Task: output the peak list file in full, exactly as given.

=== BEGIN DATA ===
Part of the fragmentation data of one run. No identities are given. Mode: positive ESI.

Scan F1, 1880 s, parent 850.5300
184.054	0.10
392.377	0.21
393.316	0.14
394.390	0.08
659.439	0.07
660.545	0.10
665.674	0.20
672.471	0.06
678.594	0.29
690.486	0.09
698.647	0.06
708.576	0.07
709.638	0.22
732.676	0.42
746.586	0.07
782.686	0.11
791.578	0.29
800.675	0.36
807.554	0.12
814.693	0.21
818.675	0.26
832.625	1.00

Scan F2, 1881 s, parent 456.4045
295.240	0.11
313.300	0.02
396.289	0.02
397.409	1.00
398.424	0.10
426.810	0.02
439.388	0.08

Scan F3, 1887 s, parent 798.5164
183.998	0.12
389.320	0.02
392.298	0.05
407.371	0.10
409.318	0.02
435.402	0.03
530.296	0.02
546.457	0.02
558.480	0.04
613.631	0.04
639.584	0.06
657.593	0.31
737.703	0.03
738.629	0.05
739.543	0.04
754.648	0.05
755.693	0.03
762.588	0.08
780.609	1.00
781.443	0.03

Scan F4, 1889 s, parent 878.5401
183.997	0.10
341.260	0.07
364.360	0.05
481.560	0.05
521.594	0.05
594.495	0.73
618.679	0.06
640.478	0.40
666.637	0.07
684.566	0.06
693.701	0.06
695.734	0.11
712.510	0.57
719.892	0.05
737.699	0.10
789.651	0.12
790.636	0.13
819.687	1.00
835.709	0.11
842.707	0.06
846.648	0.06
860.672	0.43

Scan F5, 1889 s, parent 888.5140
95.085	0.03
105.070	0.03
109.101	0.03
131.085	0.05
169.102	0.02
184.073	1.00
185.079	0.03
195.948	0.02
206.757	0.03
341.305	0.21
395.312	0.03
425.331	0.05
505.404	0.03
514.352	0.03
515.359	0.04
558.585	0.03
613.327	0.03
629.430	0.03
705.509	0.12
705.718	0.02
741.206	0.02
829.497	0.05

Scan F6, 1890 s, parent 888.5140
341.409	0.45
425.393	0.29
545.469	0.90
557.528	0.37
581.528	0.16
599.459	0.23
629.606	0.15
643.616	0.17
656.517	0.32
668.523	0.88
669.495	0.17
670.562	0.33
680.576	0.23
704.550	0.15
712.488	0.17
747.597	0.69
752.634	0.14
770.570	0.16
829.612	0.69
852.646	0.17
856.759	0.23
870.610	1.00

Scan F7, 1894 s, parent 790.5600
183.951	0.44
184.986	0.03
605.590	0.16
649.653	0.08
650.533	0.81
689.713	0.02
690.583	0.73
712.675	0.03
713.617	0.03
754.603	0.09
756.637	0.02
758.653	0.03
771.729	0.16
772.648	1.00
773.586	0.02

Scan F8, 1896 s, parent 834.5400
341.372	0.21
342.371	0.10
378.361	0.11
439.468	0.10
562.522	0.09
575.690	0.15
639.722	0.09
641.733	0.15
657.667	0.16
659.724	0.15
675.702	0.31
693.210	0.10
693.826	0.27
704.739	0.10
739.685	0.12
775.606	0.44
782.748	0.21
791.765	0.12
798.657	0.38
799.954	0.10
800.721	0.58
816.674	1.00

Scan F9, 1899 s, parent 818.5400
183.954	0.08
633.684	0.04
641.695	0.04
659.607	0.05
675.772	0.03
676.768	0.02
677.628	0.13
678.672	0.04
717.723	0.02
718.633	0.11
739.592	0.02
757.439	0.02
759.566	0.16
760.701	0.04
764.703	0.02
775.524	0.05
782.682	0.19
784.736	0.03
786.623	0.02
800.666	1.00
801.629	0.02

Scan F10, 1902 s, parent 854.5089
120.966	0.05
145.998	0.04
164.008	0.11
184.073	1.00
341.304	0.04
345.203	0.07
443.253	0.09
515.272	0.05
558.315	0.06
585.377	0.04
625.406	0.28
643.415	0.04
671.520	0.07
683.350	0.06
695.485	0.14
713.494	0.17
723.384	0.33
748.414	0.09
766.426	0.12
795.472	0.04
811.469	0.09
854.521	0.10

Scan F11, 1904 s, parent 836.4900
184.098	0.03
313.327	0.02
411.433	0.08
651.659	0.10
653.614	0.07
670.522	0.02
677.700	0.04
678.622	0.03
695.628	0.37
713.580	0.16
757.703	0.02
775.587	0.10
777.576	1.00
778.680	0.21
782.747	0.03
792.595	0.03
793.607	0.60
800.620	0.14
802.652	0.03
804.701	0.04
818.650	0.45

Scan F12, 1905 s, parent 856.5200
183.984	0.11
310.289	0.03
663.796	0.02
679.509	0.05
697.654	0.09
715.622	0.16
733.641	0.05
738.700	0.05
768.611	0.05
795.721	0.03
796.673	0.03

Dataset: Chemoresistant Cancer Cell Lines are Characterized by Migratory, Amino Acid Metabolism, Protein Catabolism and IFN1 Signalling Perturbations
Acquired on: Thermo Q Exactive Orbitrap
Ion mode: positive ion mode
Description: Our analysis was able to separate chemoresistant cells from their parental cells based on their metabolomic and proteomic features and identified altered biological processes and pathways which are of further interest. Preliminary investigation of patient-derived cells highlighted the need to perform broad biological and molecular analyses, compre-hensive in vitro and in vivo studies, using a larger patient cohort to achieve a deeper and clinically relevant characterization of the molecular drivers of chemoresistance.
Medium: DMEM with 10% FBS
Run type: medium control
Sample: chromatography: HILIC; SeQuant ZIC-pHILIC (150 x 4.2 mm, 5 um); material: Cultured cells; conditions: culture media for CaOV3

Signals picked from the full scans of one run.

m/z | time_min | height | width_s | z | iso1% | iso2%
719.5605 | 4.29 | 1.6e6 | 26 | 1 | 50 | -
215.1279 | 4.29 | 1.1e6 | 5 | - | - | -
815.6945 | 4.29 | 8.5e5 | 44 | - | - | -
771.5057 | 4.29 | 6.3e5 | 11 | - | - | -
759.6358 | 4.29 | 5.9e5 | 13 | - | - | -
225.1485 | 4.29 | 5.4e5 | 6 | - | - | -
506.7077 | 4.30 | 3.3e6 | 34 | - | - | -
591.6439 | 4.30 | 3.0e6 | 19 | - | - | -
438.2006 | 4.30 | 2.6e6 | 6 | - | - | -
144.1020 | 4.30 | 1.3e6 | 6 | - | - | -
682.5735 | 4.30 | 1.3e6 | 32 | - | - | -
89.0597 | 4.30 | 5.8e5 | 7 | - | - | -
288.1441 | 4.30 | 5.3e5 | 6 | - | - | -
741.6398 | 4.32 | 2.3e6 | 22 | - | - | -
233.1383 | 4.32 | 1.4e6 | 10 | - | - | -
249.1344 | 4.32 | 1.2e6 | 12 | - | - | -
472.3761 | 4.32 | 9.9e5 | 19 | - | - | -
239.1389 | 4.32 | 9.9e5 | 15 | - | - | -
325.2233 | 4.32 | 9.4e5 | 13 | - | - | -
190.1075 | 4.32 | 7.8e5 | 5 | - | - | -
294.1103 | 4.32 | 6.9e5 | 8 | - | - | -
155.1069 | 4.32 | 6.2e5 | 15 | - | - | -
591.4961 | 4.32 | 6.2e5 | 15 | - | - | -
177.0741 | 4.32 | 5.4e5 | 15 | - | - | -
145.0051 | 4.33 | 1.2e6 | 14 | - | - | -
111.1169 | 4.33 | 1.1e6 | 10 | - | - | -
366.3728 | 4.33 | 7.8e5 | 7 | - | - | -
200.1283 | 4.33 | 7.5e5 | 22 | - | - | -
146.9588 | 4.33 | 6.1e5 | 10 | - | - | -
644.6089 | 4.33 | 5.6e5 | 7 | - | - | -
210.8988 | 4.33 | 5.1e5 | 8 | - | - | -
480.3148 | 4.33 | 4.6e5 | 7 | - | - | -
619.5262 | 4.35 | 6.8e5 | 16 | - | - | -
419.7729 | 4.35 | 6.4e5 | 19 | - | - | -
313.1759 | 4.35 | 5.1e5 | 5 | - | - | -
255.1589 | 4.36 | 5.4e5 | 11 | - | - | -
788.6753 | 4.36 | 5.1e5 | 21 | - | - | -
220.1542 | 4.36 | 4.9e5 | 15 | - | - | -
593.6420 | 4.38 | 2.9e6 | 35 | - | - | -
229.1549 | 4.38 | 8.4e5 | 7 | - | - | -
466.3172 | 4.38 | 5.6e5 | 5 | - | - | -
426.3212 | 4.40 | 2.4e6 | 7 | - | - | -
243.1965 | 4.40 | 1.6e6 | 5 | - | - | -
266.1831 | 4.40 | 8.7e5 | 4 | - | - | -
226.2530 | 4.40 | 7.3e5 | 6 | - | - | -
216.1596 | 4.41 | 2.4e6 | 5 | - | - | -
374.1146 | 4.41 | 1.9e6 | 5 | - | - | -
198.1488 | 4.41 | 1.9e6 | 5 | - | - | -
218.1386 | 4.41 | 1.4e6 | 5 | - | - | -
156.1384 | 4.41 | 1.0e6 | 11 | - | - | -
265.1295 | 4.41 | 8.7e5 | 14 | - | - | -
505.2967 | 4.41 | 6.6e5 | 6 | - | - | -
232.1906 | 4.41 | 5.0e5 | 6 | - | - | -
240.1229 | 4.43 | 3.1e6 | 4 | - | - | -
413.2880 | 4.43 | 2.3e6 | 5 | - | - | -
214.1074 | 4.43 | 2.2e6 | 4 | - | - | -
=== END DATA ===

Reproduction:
Part of the fragmentation data of one run. No identities are given. Mode: positive ESI.

Scan F1, 1880 s, parent 850.5300
184.054	0.10
392.377	0.21
393.316	0.14
394.390	0.08
659.439	0.07
660.545	0.10
665.674	0.20
672.471	0.06
678.594	0.29
690.486	0.09
698.647	0.06
708.576	0.07
709.638	0.22
732.676	0.42
746.586	0.07
782.686	0.11
791.578	0.29
800.675	0.36
807.554	0.12
814.693	0.21
818.675	0.26
832.625	1.00

Scan F2, 1881 s, parent 456.4045
295.240	0.11
313.300	0.02
396.289	0.02
397.409	1.00
398.424	0.10
426.810	0.02
439.388	0.08

Scan F3, 1887 s, parent 798.5164
183.998	0.12
389.320	0.02
392.298	0.05
407.371	0.10
409.318	0.02
435.402	0.03
530.296	0.02
546.457	0.02
558.480	0.04
613.631	0.04
639.584	0.06
657.593	0.31
737.703	0.03
738.629	0.05
739.543	0.04
754.648	0.05
755.693	0.03
762.588	0.08
780.609	1.00
781.443	0.03

Scan F4, 1889 s, parent 878.5401
183.997	0.10
341.260	0.07
364.360	0.05
481.560	0.05
521.594	0.05
594.495	0.73
618.679	0.06
640.478	0.40
666.637	0.07
684.566	0.06
693.701	0.06
695.734	0.11
712.510	0.57
719.892	0.05
737.699	0.10
789.651	0.12
790.636	0.13
819.687	1.00
835.709	0.11
842.707	0.06
846.648	0.06
860.672	0.43

Scan F5, 1889 s, parent 888.5140
95.085	0.03
105.070	0.03
109.101	0.03
131.085	0.05
169.102	0.02
184.073	1.00
185.079	0.03
195.948	0.02
206.757	0.03
341.305	0.21
395.312	0.03
425.331	0.05
505.404	0.03
514.352	0.03
515.359	0.04
558.585	0.03
613.327	0.03
629.430	0.03
705.509	0.12
705.718	0.02
741.206	0.02
829.497	0.05

Scan F6, 1890 s, parent 888.5140
341.409	0.45
425.393	0.29
545.469	0.90
557.528	0.37
581.528	0.16
599.459	0.23
629.606	0.15
643.616	0.17
656.517	0.32
668.523	0.88
669.495	0.17
670.562	0.33
680.576	0.23
704.550	0.15
712.488	0.17
747.597	0.69
752.634	0.14
770.570	0.16
829.612	0.69
852.646	0.17
856.759	0.23
870.610	1.00

Scan F7, 1894 s, parent 790.5600
183.951	0.44
184.986	0.03
605.590	0.16
649.653	0.08
650.533	0.81
689.713	0.02
690.583	0.73
712.675	0.03
713.617	0.03
754.603	0.09
756.637	0.02
758.653	0.03
771.729	0.16
772.648	1.00
773.586	0.02

Scan F8, 1896 s, parent 834.5400
341.372	0.21
342.371	0.10
378.361	0.11
439.468	0.10
562.522	0.09
575.690	0.15
639.722	0.09
641.733	0.15
657.667	0.16
659.724	0.15
675.702	0.31
693.210	0.10
693.826	0.27
704.739	0.10
739.685	0.12
775.606	0.44
782.748	0.21
791.765	0.12
798.657	0.38
799.954	0.10
800.721	0.58
816.674	1.00

Scan F9, 1899 s, parent 818.5400
183.954	0.08
633.684	0.04
641.695	0.04
659.607	0.05
675.772	0.03
676.768	0.02
677.628	0.13
678.672	0.04
717.723	0.02
718.633	0.11
739.592	0.02
757.439	0.02
759.566	0.16
760.701	0.04
764.703	0.02
775.524	0.05
782.682	0.19
784.736	0.03
786.623	0.02
800.666	1.00
801.629	0.02

Scan F10, 1902 s, parent 854.5089
120.966	0.05
145.998	0.04
164.008	0.11
184.073	1.00
341.304	0.04
345.203	0.07
443.253	0.09
515.272	0.05
558.315	0.06
585.377	0.04
625.406	0.28
643.415	0.04
671.520	0.07
683.350	0.06
695.485	0.14
713.494	0.17
723.384	0.33
748.414	0.09
766.426	0.12
795.472	0.04
811.469	0.09
854.521	0.10

Scan F11, 1904 s, parent 836.4900
184.098	0.03
313.327	0.02
411.433	0.08
651.659	0.10
653.614	0.07
670.522	0.02
677.700	0.04
678.622	0.03
695.628	0.37
713.580	0.16
757.703	0.02
775.587	0.10
777.576	1.00
778.680	0.21
782.747	0.03
792.595	0.03
793.607	0.60
800.620	0.14
802.652	0.03
804.701	0.04
818.650	0.45

Scan F12, 1905 s, parent 856.5200
183.984	0.11
310.289	0.03
663.796	0.02
679.509	0.05
697.654	0.09
715.622	0.16
733.641	0.05
738.700	0.05
768.611	0.05
795.721	0.03
796.673	0.03

Dataset: Chemoresistant Cancer Cell Lines are Characterized by Migratory, Amino Acid Metabolism, Protein Catabolism and IFN1 Signalling Perturbations
Acquired on: Thermo Q Exactive Orbitrap
Ion mode: positive ion mode
Description: Our analysis was able to separate chemoresistant cells from their parental cells based on their metabolomic and proteomic features and identified altered biological processes and pathways which are of further interest. Preliminary investigation of patient-derived cells highlighted the need to perform broad biological and molecular analyses, compre-hensive in vitro and in vivo studies, using a larger patient cohort to achieve a deeper and clinically relevant characterization of the molecular drivers of chemoresistance.
Medium: DMEM with 10% FBS
Run type: medium control
Sample: chromatography: HILIC; SeQuant ZIC-pHILIC (150 x 4.2 mm, 5 um); material: Cultured cells; conditions: culture media for CaOV3

Signals picked from the full scans of one run.

m/z | time_min | height | width_s | z | iso1% | iso2%
719.5605 | 4.29 | 1.6e6 | 26 | 1 | 50 | -
215.1279 | 4.29 | 1.1e6 | 5 | - | - | -
815.6945 | 4.29 | 8.5e5 | 44 | - | - | -
771.5057 | 4.29 | 6.3e5 | 11 | - | - | -
759.6358 | 4.29 | 5.9e5 | 13 | - | - | -
225.1485 | 4.29 | 5.4e5 | 6 | - | - | -
506.7077 | 4.30 | 3.3e6 | 34 | - | - | -
591.6439 | 4.30 | 3.0e6 | 19 | - | - | -
438.2006 | 4.30 | 2.6e6 | 6 | - | - | -
144.1020 | 4.30 | 1.3e6 | 6 | - | - | -
682.5735 | 4.30 | 1.3e6 | 32 | - | - | -
89.0597 | 4.30 | 5.8e5 | 7 | - | - | -
288.1441 | 4.30 | 5.3e5 | 6 | - | - | -
741.6398 | 4.32 | 2.3e6 | 22 | - | - | -
233.1383 | 4.32 | 1.4e6 | 10 | - | - | -
249.1344 | 4.32 | 1.2e6 | 12 | - | - | -
472.3761 | 4.32 | 9.9e5 | 19 | - | - | -
239.1389 | 4.32 | 9.9e5 | 15 | - | - | -
325.2233 | 4.32 | 9.4e5 | 13 | - | - | -
190.1075 | 4.32 | 7.8e5 | 5 | - | - | -
294.1103 | 4.32 | 6.9e5 | 8 | - | - | -
155.1069 | 4.32 | 6.2e5 | 15 | - | - | -
591.4961 | 4.32 | 6.2e5 | 15 | - | - | -
177.0741 | 4.32 | 5.4e5 | 15 | - | - | -
145.0051 | 4.33 | 1.2e6 | 14 | - | - | -
111.1169 | 4.33 | 1.1e6 | 10 | - | - | -
366.3728 | 4.33 | 7.8e5 | 7 | - | - | -
200.1283 | 4.33 | 7.5e5 | 22 | - | - | -
146.9588 | 4.33 | 6.1e5 | 10 | - | - | -
644.6089 | 4.33 | 5.6e5 | 7 | - | - | -
210.8988 | 4.33 | 5.1e5 | 8 | - | - | -
480.3148 | 4.33 | 4.6e5 | 7 | - | - | -
619.5262 | 4.35 | 6.8e5 | 16 | - | - | -
419.7729 | 4.35 | 6.4e5 | 19 | - | - | -
313.1759 | 4.35 | 5.1e5 | 5 | - | - | -
255.1589 | 4.36 | 5.4e5 | 11 | - | - | -
788.6753 | 4.36 | 5.1e5 | 21 | - | - | -
220.1542 | 4.36 | 4.9e5 | 15 | - | - | -
593.6420 | 4.38 | 2.9e6 | 35 | - | - | -
229.1549 | 4.38 | 8.4e5 | 7 | - | - | -
466.3172 | 4.38 | 5.6e5 | 5 | - | - | -
426.3212 | 4.40 | 2.4e6 | 7 | - | - | -
243.1965 | 4.40 | 1.6e6 | 5 | - | - | -
266.1831 | 4.40 | 8.7e5 | 4 | - | - | -
226.2530 | 4.40 | 7.3e5 | 6 | - | - | -
216.1596 | 4.41 | 2.4e6 | 5 | - | - | -
374.1146 | 4.41 | 1.9e6 | 5 | - | - | -
198.1488 | 4.41 | 1.9e6 | 5 | - | - | -
218.1386 | 4.41 | 1.4e6 | 5 | - | - | -
156.1384 | 4.41 | 1.0e6 | 11 | - | - | -
265.1295 | 4.41 | 8.7e5 | 14 | - | - | -
505.2967 | 4.41 | 6.6e5 | 6 | - | - | -
232.1906 | 4.41 | 5.0e5 | 6 | - | - | -
240.1229 | 4.43 | 3.1e6 | 4 | - | - | -
413.2880 | 4.43 | 2.3e6 | 5 | - | - | -
214.1074 | 4.43 | 2.2e6 | 4 | - | - | -